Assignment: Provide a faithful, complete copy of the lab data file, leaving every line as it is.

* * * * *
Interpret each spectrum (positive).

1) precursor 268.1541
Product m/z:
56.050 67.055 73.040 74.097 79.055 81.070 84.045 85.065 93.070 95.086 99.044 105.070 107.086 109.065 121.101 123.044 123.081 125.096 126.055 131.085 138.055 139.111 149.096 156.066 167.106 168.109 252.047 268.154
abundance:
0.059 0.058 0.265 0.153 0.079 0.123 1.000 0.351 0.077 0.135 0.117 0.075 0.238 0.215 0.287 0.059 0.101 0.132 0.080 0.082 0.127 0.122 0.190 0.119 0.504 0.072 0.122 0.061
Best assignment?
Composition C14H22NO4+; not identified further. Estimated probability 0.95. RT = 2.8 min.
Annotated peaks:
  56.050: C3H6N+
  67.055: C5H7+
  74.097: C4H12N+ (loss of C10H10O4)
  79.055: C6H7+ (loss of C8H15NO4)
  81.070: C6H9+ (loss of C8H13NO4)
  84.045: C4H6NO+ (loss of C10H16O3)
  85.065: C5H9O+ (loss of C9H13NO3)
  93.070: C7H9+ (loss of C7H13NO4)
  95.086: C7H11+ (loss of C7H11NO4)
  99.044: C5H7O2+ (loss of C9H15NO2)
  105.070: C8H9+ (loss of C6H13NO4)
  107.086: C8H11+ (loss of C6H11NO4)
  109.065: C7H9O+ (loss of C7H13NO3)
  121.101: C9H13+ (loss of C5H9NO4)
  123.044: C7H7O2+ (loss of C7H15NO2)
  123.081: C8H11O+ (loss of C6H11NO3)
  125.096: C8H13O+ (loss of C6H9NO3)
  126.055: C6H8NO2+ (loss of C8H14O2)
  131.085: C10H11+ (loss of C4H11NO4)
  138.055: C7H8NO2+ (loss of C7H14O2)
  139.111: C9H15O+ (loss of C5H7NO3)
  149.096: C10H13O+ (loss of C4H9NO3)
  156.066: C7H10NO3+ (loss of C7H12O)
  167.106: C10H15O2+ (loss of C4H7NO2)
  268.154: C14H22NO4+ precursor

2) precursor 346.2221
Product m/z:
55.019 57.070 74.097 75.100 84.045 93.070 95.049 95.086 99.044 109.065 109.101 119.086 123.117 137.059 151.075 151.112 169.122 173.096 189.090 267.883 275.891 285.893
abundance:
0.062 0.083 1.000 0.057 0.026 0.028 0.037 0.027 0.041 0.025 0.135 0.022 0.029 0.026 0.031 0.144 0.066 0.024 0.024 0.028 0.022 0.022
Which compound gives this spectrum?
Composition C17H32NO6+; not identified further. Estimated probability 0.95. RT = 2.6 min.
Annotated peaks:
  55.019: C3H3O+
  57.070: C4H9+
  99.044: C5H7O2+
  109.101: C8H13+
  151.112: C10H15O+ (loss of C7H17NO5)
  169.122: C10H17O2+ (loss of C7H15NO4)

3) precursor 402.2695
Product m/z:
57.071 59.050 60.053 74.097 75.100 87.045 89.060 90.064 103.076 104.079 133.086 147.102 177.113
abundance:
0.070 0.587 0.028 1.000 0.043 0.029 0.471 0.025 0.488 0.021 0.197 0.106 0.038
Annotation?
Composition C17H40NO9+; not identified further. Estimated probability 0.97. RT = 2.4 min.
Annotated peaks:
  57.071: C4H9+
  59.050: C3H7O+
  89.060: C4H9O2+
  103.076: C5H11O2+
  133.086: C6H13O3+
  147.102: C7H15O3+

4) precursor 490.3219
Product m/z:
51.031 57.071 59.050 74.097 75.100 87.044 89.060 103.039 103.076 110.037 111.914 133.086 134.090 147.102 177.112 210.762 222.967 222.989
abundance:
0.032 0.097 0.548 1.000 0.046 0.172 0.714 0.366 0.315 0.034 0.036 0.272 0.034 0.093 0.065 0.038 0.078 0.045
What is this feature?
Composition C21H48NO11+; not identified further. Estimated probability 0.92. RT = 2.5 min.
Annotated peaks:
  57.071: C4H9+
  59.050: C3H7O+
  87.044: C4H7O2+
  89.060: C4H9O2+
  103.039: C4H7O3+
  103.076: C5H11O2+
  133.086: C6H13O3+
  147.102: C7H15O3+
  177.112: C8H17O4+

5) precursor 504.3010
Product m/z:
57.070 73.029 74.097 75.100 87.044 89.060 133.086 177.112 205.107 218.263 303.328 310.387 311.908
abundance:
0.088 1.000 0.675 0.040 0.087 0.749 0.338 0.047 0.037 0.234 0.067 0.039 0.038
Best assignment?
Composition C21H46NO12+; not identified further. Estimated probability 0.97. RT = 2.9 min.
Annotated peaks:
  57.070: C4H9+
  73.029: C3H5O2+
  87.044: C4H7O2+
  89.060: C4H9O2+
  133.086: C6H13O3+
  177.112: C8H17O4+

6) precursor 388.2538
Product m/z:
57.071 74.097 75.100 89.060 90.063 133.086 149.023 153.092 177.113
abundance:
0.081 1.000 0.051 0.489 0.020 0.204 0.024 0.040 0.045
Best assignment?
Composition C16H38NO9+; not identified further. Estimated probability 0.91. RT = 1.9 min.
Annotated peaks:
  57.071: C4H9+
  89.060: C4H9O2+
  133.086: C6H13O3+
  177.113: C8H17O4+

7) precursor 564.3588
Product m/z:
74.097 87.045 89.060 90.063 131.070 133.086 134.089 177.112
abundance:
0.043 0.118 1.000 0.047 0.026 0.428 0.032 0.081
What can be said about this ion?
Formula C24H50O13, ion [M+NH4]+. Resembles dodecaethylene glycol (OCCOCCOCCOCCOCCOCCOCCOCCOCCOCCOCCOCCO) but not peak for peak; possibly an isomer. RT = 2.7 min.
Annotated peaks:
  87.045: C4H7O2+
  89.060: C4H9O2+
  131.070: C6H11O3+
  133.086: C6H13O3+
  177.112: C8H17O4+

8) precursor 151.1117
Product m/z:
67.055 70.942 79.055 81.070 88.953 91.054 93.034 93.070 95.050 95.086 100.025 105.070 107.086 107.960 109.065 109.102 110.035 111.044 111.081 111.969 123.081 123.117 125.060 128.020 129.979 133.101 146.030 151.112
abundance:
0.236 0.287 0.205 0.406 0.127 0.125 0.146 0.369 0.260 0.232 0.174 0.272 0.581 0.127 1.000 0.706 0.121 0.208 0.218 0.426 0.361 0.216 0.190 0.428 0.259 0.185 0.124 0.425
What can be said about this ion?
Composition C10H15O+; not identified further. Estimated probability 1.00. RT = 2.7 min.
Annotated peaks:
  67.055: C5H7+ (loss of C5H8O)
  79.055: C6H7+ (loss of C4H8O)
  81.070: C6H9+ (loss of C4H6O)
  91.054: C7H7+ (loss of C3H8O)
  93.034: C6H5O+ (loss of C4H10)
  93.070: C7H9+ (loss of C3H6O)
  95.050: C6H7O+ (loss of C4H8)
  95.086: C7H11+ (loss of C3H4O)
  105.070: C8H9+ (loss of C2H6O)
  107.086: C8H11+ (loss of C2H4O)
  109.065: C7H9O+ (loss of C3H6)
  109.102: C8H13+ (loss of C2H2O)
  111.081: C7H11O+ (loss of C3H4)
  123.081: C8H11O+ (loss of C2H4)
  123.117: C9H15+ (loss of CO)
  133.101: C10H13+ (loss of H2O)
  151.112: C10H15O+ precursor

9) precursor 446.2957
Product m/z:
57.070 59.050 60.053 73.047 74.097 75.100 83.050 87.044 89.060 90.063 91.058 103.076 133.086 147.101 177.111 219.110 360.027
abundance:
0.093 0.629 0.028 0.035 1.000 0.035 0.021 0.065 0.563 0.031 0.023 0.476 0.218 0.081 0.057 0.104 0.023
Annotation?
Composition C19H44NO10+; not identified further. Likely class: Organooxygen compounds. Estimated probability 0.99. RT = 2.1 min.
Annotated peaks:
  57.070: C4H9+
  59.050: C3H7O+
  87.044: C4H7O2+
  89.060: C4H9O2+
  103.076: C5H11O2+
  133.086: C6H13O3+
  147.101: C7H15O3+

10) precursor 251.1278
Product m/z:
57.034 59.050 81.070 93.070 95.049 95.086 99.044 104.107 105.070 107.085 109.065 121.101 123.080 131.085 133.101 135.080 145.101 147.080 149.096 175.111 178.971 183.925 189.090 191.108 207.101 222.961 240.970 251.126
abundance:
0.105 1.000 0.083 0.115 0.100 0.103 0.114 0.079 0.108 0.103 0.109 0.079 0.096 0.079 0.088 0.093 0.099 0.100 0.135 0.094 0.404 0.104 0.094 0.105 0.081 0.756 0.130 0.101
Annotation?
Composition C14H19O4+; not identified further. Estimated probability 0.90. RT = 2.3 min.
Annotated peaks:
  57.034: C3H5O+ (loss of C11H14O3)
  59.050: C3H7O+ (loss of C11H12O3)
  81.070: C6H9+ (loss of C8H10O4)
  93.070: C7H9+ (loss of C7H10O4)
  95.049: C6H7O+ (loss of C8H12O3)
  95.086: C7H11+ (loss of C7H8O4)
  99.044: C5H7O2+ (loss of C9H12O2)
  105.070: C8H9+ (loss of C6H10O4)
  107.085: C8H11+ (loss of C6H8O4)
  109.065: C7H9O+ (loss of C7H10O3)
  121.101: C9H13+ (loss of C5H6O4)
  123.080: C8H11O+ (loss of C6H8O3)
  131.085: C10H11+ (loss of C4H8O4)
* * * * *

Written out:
Interpret each spectrum (positive).

1) precursor 268.1541
Product m/z:
56.050 67.055 73.040 74.097 79.055 81.070 84.045 85.065 93.070 95.086 99.044 105.070 107.086 109.065 121.101 123.044 123.081 125.096 126.055 131.085 138.055 139.111 149.096 156.066 167.106 168.109 252.047 268.154
abundance:
0.059 0.058 0.265 0.153 0.079 0.123 1.000 0.351 0.077 0.135 0.117 0.075 0.238 0.215 0.287 0.059 0.101 0.132 0.080 0.082 0.127 0.122 0.190 0.119 0.504 0.072 0.122 0.061
Best assignment?
Composition C14H22NO4+; not identified further. Estimated probability 0.95. RT = 2.8 min.
Annotated peaks:
  56.050: C3H6N+
  67.055: C5H7+
  74.097: C4H12N+ (loss of C10H10O4)
  79.055: C6H7+ (loss of C8H15NO4)
  81.070: C6H9+ (loss of C8H13NO4)
  84.045: C4H6NO+ (loss of C10H16O3)
  85.065: C5H9O+ (loss of C9H13NO3)
  93.070: C7H9+ (loss of C7H13NO4)
  95.086: C7H11+ (loss of C7H11NO4)
  99.044: C5H7O2+ (loss of C9H15NO2)
  105.070: C8H9+ (loss of C6H13NO4)
  107.086: C8H11+ (loss of C6H11NO4)
  109.065: C7H9O+ (loss of C7H13NO3)
  121.101: C9H13+ (loss of C5H9NO4)
  123.044: C7H7O2+ (loss of C7H15NO2)
  123.081: C8H11O+ (loss of C6H11NO3)
  125.096: C8H13O+ (loss of C6H9NO3)
  126.055: C6H8NO2+ (loss of C8H14O2)
  131.085: C10H11+ (loss of C4H11NO4)
  138.055: C7H8NO2+ (loss of C7H14O2)
  139.111: C9H15O+ (loss of C5H7NO3)
  149.096: C10H13O+ (loss of C4H9NO3)
  156.066: C7H10NO3+ (loss of C7H12O)
  167.106: C10H15O2+ (loss of C4H7NO2)
  268.154: C14H22NO4+ precursor

2) precursor 346.2221
Product m/z:
55.019 57.070 74.097 75.100 84.045 93.070 95.049 95.086 99.044 109.065 109.101 119.086 123.117 137.059 151.075 151.112 169.122 173.096 189.090 267.883 275.891 285.893
abundance:
0.062 0.083 1.000 0.057 0.026 0.028 0.037 0.027 0.041 0.025 0.135 0.022 0.029 0.026 0.031 0.144 0.066 0.024 0.024 0.028 0.022 0.022
Which compound gives this spectrum?
Composition C17H32NO6+; not identified further. Estimated probability 0.95. RT = 2.6 min.
Annotated peaks:
  55.019: C3H3O+
  57.070: C4H9+
  99.044: C5H7O2+
  109.101: C8H13+
  151.112: C10H15O+ (loss of C7H17NO5)
  169.122: C10H17O2+ (loss of C7H15NO4)

3) precursor 402.2695
Product m/z:
57.071 59.050 60.053 74.097 75.100 87.045 89.060 90.064 103.076 104.079 133.086 147.102 177.113
abundance:
0.070 0.587 0.028 1.000 0.043 0.029 0.471 0.025 0.488 0.021 0.197 0.106 0.038
Annotation?
Composition C17H40NO9+; not identified further. Estimated probability 0.97. RT = 2.4 min.
Annotated peaks:
  57.071: C4H9+
  59.050: C3H7O+
  89.060: C4H9O2+
  103.076: C5H11O2+
  133.086: C6H13O3+
  147.102: C7H15O3+

4) precursor 490.3219
Product m/z:
51.031 57.071 59.050 74.097 75.100 87.044 89.060 103.039 103.076 110.037 111.914 133.086 134.090 147.102 177.112 210.762 222.967 222.989
abundance:
0.032 0.097 0.548 1.000 0.046 0.172 0.714 0.366 0.315 0.034 0.036 0.272 0.034 0.093 0.065 0.038 0.078 0.045
What is this feature?
Composition C21H48NO11+; not identified further. Estimated probability 0.92. RT = 2.5 min.
Annotated peaks:
  57.071: C4H9+
  59.050: C3H7O+
  87.044: C4H7O2+
  89.060: C4H9O2+
  103.039: C4H7O3+
  103.076: C5H11O2+
  133.086: C6H13O3+
  147.102: C7H15O3+
  177.112: C8H17O4+

5) precursor 504.3010
Product m/z:
57.070 73.029 74.097 75.100 87.044 89.060 133.086 177.112 205.107 218.263 303.328 310.387 311.908
abundance:
0.088 1.000 0.675 0.040 0.087 0.749 0.338 0.047 0.037 0.234 0.067 0.039 0.038
Best assignment?
Composition C21H46NO12+; not identified further. Estimated probability 0.97. RT = 2.9 min.
Annotated peaks:
  57.070: C4H9+
  73.029: C3H5O2+
  87.044: C4H7O2+
  89.060: C4H9O2+
  133.086: C6H13O3+
  177.112: C8H17O4+

6) precursor 388.2538
Product m/z:
57.071 74.097 75.100 89.060 90.063 133.086 149.023 153.092 177.113
abundance:
0.081 1.000 0.051 0.489 0.020 0.204 0.024 0.040 0.045
Best assignment?
Composition C16H38NO9+; not identified further. Estimated probability 0.91. RT = 1.9 min.
Annotated peaks:
  57.071: C4H9+
  89.060: C4H9O2+
  133.086: C6H13O3+
  177.113: C8H17O4+

7) precursor 564.3588
Product m/z:
74.097 87.045 89.060 90.063 131.070 133.086 134.089 177.112
abundance:
0.043 0.118 1.000 0.047 0.026 0.428 0.032 0.081
What can be said about this ion?
Formula C24H50O13, ion [M+NH4]+. Resembles dodecaethylene glycol (OCCOCCOCCOCCOCCOCCOCCOCCOCCOCCOCCOCCO) but not peak for peak; possibly an isomer. RT = 2.7 min.
Annotated peaks:
  87.045: C4H7O2+
  89.060: C4H9O2+
  131.070: C6H11O3+
  133.086: C6H13O3+
  177.112: C8H17O4+

8) precursor 151.1117
Product m/z:
67.055 70.942 79.055 81.070 88.953 91.054 93.034 93.070 95.050 95.086 100.025 105.070 107.086 107.960 109.065 109.102 110.035 111.044 111.081 111.969 123.081 123.117 125.060 128.020 129.979 133.101 146.030 151.112
abundance:
0.236 0.287 0.205 0.406 0.127 0.125 0.146 0.369 0.260 0.232 0.174 0.272 0.581 0.127 1.000 0.706 0.121 0.208 0.218 0.426 0.361 0.216 0.190 0.428 0.259 0.185 0.124 0.425
What can be said about this ion?
Composition C10H15O+; not identified further. Estimated probability 1.00. RT = 2.7 min.
Annotated peaks:
  67.055: C5H7+ (loss of C5H8O)
  79.055: C6H7+ (loss of C4H8O)
  81.070: C6H9+ (loss of C4H6O)
  91.054: C7H7+ (loss of C3H8O)
  93.034: C6H5O+ (loss of C4H10)
  93.070: C7H9+ (loss of C3H6O)
  95.050: C6H7O+ (loss of C4H8)
  95.086: C7H11+ (loss of C3H4O)
  105.070: C8H9+ (loss of C2H6O)
  107.086: C8H11+ (loss of C2H4O)
  109.065: C7H9O+ (loss of C3H6)
  109.102: C8H13+ (loss of C2H2O)
  111.081: C7H11O+ (loss of C3H4)
  123.081: C8H11O+ (loss of C2H4)
  123.117: C9H15+ (loss of CO)
  133.101: C10H13+ (loss of H2O)
  151.112: C10H15O+ precursor

9) precursor 446.2957
Product m/z:
57.070 59.050 60.053 73.047 74.097 75.100 83.050 87.044 89.060 90.063 91.058 103.076 133.086 147.101 177.111 219.110 360.027
abundance:
0.093 0.629 0.028 0.035 1.000 0.035 0.021 0.065 0.563 0.031 0.023 0.476 0.218 0.081 0.057 0.104 0.023
Annotation?
Composition C19H44NO10+; not identified further. Likely class: Organooxygen compounds. Estimated probability 0.99. RT = 2.1 min.
Annotated peaks:
  57.070: C4H9+
  59.050: C3H7O+
  87.044: C4H7O2+
  89.060: C4H9O2+
  103.076: C5H11O2+
  133.086: C6H13O3+
  147.101: C7H15O3+

10) precursor 251.1278
Product m/z:
57.034 59.050 81.070 93.070 95.049 95.086 99.044 104.107 105.070 107.085 109.065 121.101 123.080 131.085 133.101 135.080 145.101 147.080 149.096 175.111 178.971 183.925 189.090 191.108 207.101 222.961 240.970 251.126
abundance:
0.105 1.000 0.083 0.115 0.100 0.103 0.114 0.079 0.108 0.103 0.109 0.079 0.096 0.079 0.088 0.093 0.099 0.100 0.135 0.094 0.404 0.104 0.094 0.105 0.081 0.756 0.130 0.101
Annotation?
Composition C14H19O4+; not identified further. Estimated probability 0.90. RT = 2.3 min.
Annotated peaks:
  57.034: C3H5O+ (loss of C11H14O3)
  59.050: C3H7O+ (loss of C11H12O3)
  81.070: C6H9+ (loss of C8H10O4)
  93.070: C7H9+ (loss of C7H10O4)
  95.049: C6H7O+ (loss of C8H12O3)
  95.086: C7H11+ (loss of C7H8O4)
  99.044: C5H7O2+ (loss of C9H12O2)
  105.070: C8H9+ (loss of C6H10O4)
  107.085: C8H11+ (loss of C6H8O4)
  109.065: C7H9O+ (loss of C7H10O3)
  121.101: C9H13+ (loss of C5H6O4)
  123.080: C8H11O+ (loss of C6H8O3)
  131.085: C10H11+ (loss of C4H8O4)